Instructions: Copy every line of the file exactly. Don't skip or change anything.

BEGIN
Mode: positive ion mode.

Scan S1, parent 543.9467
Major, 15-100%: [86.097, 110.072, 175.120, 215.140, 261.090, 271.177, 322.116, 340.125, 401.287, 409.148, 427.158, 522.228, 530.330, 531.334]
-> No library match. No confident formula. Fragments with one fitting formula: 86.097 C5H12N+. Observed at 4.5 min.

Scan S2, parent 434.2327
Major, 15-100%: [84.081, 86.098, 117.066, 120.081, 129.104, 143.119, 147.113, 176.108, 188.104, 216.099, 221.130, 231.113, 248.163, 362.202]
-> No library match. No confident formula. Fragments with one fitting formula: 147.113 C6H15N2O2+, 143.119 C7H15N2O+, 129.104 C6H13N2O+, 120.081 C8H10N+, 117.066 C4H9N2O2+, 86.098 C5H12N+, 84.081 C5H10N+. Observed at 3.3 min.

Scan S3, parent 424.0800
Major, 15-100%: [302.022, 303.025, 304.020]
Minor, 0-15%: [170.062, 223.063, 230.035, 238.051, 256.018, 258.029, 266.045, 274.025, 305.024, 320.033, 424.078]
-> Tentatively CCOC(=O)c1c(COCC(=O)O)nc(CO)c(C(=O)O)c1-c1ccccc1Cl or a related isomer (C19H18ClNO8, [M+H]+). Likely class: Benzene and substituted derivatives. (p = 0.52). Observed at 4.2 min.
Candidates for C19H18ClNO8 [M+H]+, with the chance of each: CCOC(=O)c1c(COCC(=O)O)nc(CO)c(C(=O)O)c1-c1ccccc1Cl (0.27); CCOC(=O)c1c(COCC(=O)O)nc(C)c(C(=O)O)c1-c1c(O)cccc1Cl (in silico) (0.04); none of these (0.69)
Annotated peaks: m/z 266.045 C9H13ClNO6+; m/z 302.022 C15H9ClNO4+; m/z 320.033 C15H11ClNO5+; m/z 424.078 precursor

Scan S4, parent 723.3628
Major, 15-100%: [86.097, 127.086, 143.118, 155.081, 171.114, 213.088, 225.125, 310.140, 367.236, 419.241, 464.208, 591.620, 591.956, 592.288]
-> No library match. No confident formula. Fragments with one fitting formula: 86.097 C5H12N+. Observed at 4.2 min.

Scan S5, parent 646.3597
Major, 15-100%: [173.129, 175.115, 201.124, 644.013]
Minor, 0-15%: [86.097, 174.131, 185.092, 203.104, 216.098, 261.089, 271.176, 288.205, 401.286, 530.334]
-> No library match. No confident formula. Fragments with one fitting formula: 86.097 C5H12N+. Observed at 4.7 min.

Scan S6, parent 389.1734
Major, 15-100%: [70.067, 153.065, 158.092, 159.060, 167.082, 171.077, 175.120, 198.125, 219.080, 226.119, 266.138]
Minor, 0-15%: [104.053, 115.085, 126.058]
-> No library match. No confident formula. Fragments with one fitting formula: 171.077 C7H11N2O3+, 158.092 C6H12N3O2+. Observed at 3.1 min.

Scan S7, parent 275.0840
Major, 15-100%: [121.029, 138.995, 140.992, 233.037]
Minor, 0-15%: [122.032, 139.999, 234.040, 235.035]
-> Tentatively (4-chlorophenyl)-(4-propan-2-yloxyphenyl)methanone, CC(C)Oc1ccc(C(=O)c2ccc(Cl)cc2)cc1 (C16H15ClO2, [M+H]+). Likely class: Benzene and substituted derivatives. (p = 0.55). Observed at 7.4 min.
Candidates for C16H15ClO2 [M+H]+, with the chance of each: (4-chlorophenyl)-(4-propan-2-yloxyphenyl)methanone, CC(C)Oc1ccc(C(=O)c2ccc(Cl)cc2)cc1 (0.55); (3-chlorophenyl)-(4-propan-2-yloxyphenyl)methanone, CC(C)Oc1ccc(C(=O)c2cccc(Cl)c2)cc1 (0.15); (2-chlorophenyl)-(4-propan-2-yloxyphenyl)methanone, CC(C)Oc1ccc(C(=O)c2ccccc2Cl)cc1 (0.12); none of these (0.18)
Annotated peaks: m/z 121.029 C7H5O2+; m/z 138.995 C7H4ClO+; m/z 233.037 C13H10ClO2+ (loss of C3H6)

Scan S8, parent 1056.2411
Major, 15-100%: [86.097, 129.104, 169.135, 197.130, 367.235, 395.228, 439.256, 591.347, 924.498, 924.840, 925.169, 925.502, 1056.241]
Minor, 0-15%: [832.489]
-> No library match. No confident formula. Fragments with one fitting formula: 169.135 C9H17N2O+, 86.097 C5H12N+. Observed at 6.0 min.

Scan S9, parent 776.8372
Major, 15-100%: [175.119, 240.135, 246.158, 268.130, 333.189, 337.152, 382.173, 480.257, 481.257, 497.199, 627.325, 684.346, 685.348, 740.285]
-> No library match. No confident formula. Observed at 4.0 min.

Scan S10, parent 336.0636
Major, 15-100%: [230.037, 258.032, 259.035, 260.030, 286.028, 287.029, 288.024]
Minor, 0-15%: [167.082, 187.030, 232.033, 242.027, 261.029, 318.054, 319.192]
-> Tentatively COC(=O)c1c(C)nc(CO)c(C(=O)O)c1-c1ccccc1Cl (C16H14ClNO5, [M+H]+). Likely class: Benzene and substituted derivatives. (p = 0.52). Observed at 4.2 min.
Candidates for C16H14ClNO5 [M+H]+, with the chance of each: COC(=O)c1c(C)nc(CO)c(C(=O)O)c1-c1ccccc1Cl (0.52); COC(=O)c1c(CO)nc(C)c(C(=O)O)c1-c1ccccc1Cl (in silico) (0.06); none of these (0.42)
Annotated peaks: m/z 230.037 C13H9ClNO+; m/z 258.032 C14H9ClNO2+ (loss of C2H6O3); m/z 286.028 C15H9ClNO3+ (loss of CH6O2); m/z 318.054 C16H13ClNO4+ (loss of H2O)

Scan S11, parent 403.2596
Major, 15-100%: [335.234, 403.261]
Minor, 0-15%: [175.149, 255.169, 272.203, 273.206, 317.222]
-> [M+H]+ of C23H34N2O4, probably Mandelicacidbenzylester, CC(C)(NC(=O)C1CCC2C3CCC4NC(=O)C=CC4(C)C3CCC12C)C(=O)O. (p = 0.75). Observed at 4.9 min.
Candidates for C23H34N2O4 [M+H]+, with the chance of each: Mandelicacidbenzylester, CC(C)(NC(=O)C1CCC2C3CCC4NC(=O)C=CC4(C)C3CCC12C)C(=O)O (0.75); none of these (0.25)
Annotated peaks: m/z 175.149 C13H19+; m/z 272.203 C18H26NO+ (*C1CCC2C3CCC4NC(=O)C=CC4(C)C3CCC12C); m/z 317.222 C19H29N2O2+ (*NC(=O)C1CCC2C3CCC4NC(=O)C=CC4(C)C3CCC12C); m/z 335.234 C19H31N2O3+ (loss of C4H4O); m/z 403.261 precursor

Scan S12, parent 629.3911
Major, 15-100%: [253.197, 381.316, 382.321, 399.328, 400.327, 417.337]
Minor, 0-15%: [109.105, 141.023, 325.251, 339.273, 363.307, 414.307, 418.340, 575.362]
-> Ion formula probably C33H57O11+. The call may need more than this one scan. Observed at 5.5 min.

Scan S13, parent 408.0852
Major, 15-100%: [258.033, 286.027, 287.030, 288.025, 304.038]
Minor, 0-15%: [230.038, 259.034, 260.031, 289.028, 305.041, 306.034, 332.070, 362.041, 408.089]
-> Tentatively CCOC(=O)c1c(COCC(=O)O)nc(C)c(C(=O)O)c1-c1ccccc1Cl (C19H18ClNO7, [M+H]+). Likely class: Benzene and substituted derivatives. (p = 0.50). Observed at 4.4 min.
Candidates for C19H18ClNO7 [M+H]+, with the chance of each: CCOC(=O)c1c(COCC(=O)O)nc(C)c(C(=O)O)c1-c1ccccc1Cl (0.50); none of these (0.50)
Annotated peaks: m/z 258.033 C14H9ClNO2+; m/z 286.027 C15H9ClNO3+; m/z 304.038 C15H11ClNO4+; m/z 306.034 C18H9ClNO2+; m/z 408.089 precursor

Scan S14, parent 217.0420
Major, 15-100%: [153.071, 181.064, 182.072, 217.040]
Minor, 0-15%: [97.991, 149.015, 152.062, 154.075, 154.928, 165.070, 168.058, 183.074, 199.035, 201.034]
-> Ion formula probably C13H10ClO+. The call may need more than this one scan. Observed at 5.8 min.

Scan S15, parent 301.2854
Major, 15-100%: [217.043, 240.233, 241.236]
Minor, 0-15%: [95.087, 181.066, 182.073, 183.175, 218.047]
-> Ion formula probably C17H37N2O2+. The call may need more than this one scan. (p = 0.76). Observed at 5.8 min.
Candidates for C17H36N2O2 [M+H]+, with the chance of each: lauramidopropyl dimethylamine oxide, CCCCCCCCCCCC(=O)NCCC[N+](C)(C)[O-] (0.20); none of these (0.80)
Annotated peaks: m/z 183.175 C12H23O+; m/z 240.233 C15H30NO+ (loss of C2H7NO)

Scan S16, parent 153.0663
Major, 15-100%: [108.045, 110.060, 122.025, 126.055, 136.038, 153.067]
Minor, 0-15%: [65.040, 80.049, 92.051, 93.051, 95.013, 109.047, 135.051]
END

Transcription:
Mode: positive ion mode.

Scan S1, parent 543.9467
Major, 15-100%: [86.097, 110.072, 175.120, 215.140, 261.090, 271.177, 322.116, 340.125, 401.287, 409.148, 427.158, 522.228, 530.330, 531.334]
-> No library match. No confident formula. Fragments with one fitting formula: 86.097 C5H12N+. Observed at 4.5 min.

Scan S2, parent 434.2327
Major, 15-100%: [84.081, 86.098, 117.066, 120.081, 129.104, 143.119, 147.113, 176.108, 188.104, 216.099, 221.130, 231.113, 248.163, 362.202]
-> No library match. No confident formula. Fragments with one fitting formula: 147.113 C6H15N2O2+, 143.119 C7H15N2O+, 129.104 C6H13N2O+, 120.081 C8H10N+, 117.066 C4H9N2O2+, 86.098 C5H12N+, 84.081 C5H10N+. Observed at 3.3 min.

Scan S3, parent 424.0800
Major, 15-100%: [302.022, 303.025, 304.020]
Minor, 0-15%: [170.062, 223.063, 230.035, 238.051, 256.018, 258.029, 266.045, 274.025, 305.024, 320.033, 424.078]
-> Tentatively CCOC(=O)c1c(COCC(=O)O)nc(CO)c(C(=O)O)c1-c1ccccc1Cl or a related isomer (C19H18ClNO8, [M+H]+). Likely class: Benzene and substituted derivatives. (p = 0.52). Observed at 4.2 min.
Candidates for C19H18ClNO8 [M+H]+, with the chance of each: CCOC(=O)c1c(COCC(=O)O)nc(CO)c(C(=O)O)c1-c1ccccc1Cl (0.27); CCOC(=O)c1c(COCC(=O)O)nc(C)c(C(=O)O)c1-c1c(O)cccc1Cl (in silico) (0.04); none of these (0.69)
Annotated peaks: m/z 266.045 C9H13ClNO6+; m/z 302.022 C15H9ClNO4+; m/z 320.033 C15H11ClNO5+; m/z 424.078 precursor

Scan S4, parent 723.3628
Major, 15-100%: [86.097, 127.086, 143.118, 155.081, 171.114, 213.088, 225.125, 310.140, 367.236, 419.241, 464.208, 591.620, 591.956, 592.288]
-> No library match. No confident formula. Fragments with one fitting formula: 86.097 C5H12N+. Observed at 4.2 min.

Scan S5, parent 646.3597
Major, 15-100%: [173.129, 175.115, 201.124, 644.013]
Minor, 0-15%: [86.097, 174.131, 185.092, 203.104, 216.098, 261.089, 271.176, 288.205, 401.286, 530.334]
-> No library match. No confident formula. Fragments with one fitting formula: 86.097 C5H12N+. Observed at 4.7 min.

Scan S6, parent 389.1734
Major, 15-100%: [70.067, 153.065, 158.092, 159.060, 167.082, 171.077, 175.120, 198.125, 219.080, 226.119, 266.138]
Minor, 0-15%: [104.053, 115.085, 126.058]
-> No library match. No confident formula. Fragments with one fitting formula: 171.077 C7H11N2O3+, 158.092 C6H12N3O2+. Observed at 3.1 min.

Scan S7, parent 275.0840
Major, 15-100%: [121.029, 138.995, 140.992, 233.037]
Minor, 0-15%: [122.032, 139.999, 234.040, 235.035]
-> Tentatively (4-chlorophenyl)-(4-propan-2-yloxyphenyl)methanone, CC(C)Oc1ccc(C(=O)c2ccc(Cl)cc2)cc1 (C16H15ClO2, [M+H]+). Likely class: Benzene and substituted derivatives. (p = 0.55). Observed at 7.4 min.
Candidates for C16H15ClO2 [M+H]+, with the chance of each: (4-chlorophenyl)-(4-propan-2-yloxyphenyl)methanone, CC(C)Oc1ccc(C(=O)c2ccc(Cl)cc2)cc1 (0.55); (3-chlorophenyl)-(4-propan-2-yloxyphenyl)methanone, CC(C)Oc1ccc(C(=O)c2cccc(Cl)c2)cc1 (0.15); (2-chlorophenyl)-(4-propan-2-yloxyphenyl)methanone, CC(C)Oc1ccc(C(=O)c2ccccc2Cl)cc1 (0.12); none of these (0.18)
Annotated peaks: m/z 121.029 C7H5O2+; m/z 138.995 C7H4ClO+; m/z 233.037 C13H10ClO2+ (loss of C3H6)

Scan S8, parent 1056.2411
Major, 15-100%: [86.097, 129.104, 169.135, 197.130, 367.235, 395.228, 439.256, 591.347, 924.498, 924.840, 925.169, 925.502, 1056.241]
Minor, 0-15%: [832.489]
-> No library match. No confident formula. Fragments with one fitting formula: 169.135 C9H17N2O+, 86.097 C5H12N+. Observed at 6.0 min.

Scan S9, parent 776.8372
Major, 15-100%: [175.119, 240.135, 246.158, 268.130, 333.189, 337.152, 382.173, 480.257, 481.257, 497.199, 627.325, 684.346, 685.348, 740.285]
-> No library match. No confident formula. Observed at 4.0 min.

Scan S10, parent 336.0636
Major, 15-100%: [230.037, 258.032, 259.035, 260.030, 286.028, 287.029, 288.024]
Minor, 0-15%: [167.082, 187.030, 232.033, 242.027, 261.029, 318.054, 319.192]
-> Tentatively COC(=O)c1c(C)nc(CO)c(C(=O)O)c1-c1ccccc1Cl (C16H14ClNO5, [M+H]+). Likely class: Benzene and substituted derivatives. (p = 0.52). Observed at 4.2 min.
Candidates for C16H14ClNO5 [M+H]+, with the chance of each: COC(=O)c1c(C)nc(CO)c(C(=O)O)c1-c1ccccc1Cl (0.52); COC(=O)c1c(CO)nc(C)c(C(=O)O)c1-c1ccccc1Cl (in silico) (0.06); none of these (0.42)
Annotated peaks: m/z 230.037 C13H9ClNO+; m/z 258.032 C14H9ClNO2+ (loss of C2H6O3); m/z 286.028 C15H9ClNO3+ (loss of CH6O2); m/z 318.054 C16H13ClNO4+ (loss of H2O)

Scan S11, parent 403.2596
Major, 15-100%: [335.234, 403.261]
Minor, 0-15%: [175.149, 255.169, 272.203, 273.206, 317.222]
-> [M+H]+ of C23H34N2O4, probably Mandelicacidbenzylester, CC(C)(NC(=O)C1CCC2C3CCC4NC(=O)C=CC4(C)C3CCC12C)C(=O)O. (p = 0.75). Observed at 4.9 min.
Candidates for C23H34N2O4 [M+H]+, with the chance of each: Mandelicacidbenzylester, CC(C)(NC(=O)C1CCC2C3CCC4NC(=O)C=CC4(C)C3CCC12C)C(=O)O (0.75); none of these (0.25)
Annotated peaks: m/z 175.149 C13H19+; m/z 272.203 C18H26NO+ (*C1CCC2C3CCC4NC(=O)C=CC4(C)C3CCC12C); m/z 317.222 C19H29N2O2+ (*NC(=O)C1CCC2C3CCC4NC(=O)C=CC4(C)C3CCC12C); m/z 335.234 C19H31N2O3+ (loss of C4H4O); m/z 403.261 precursor

Scan S12, parent 629.3911
Major, 15-100%: [253.197, 381.316, 382.321, 399.328, 400.327, 417.337]
Minor, 0-15%: [109.105, 141.023, 325.251, 339.273, 363.307, 414.307, 418.340, 575.362]
-> Ion formula probably C33H57O11+. The call may need more than this one scan. Observed at 5.5 min.

Scan S13, parent 408.0852
Major, 15-100%: [258.033, 286.027, 287.030, 288.025, 304.038]
Minor, 0-15%: [230.038, 259.034, 260.031, 289.028, 305.041, 306.034, 332.070, 362.041, 408.089]
-> Tentatively CCOC(=O)c1c(COCC(=O)O)nc(C)c(C(=O)O)c1-c1ccccc1Cl (C19H18ClNO7, [M+H]+). Likely class: Benzene and substituted derivatives. (p = 0.50). Observed at 4.4 min.
Candidates for C19H18ClNO7 [M+H]+, with the chance of each: CCOC(=O)c1c(COCC(=O)O)nc(C)c(C(=O)O)c1-c1ccccc1Cl (0.50); none of these (0.50)
Annotated peaks: m/z 258.033 C14H9ClNO2+; m/z 286.027 C15H9ClNO3+; m/z 304.038 C15H11ClNO4+; m/z 306.034 C18H9ClNO2+; m/z 408.089 precursor

Scan S14, parent 217.0420
Major, 15-100%: [153.071, 181.064, 182.072, 217.040]
Minor, 0-15%: [97.991, 149.015, 152.062, 154.075, 154.928, 165.070, 168.058, 183.074, 199.035, 201.034]
-> Ion formula probably C13H10ClO+. The call may need more than this one scan. Observed at 5.8 min.

Scan S15, parent 301.2854
Major, 15-100%: [217.043, 240.233, 241.236]
Minor, 0-15%: [95.087, 181.066, 182.073, 183.175, 218.047]
-> Ion formula probably C17H37N2O2+. The call may need more than this one scan. (p = 0.76). Observed at 5.8 min.
Candidates for C17H36N2O2 [M+H]+, with the chance of each: lauramidopropyl dimethylamine oxide, CCCCCCCCCCCC(=O)NCCC[N+](C)(C)[O-] (0.20); none of these (0.80)
Annotated peaks: m/z 183.175 C12H23O+; m/z 240.233 C15H30NO+ (loss of C2H7NO)

Scan S16, parent 153.0663
Major, 15-100%: [108.045, 110.060, 122.025, 126.055, 136.038, 153.067]
Minor, 0-15%: [65.040, 80.049, 92.051, 93.051, 95.013, 109.047, 135.051]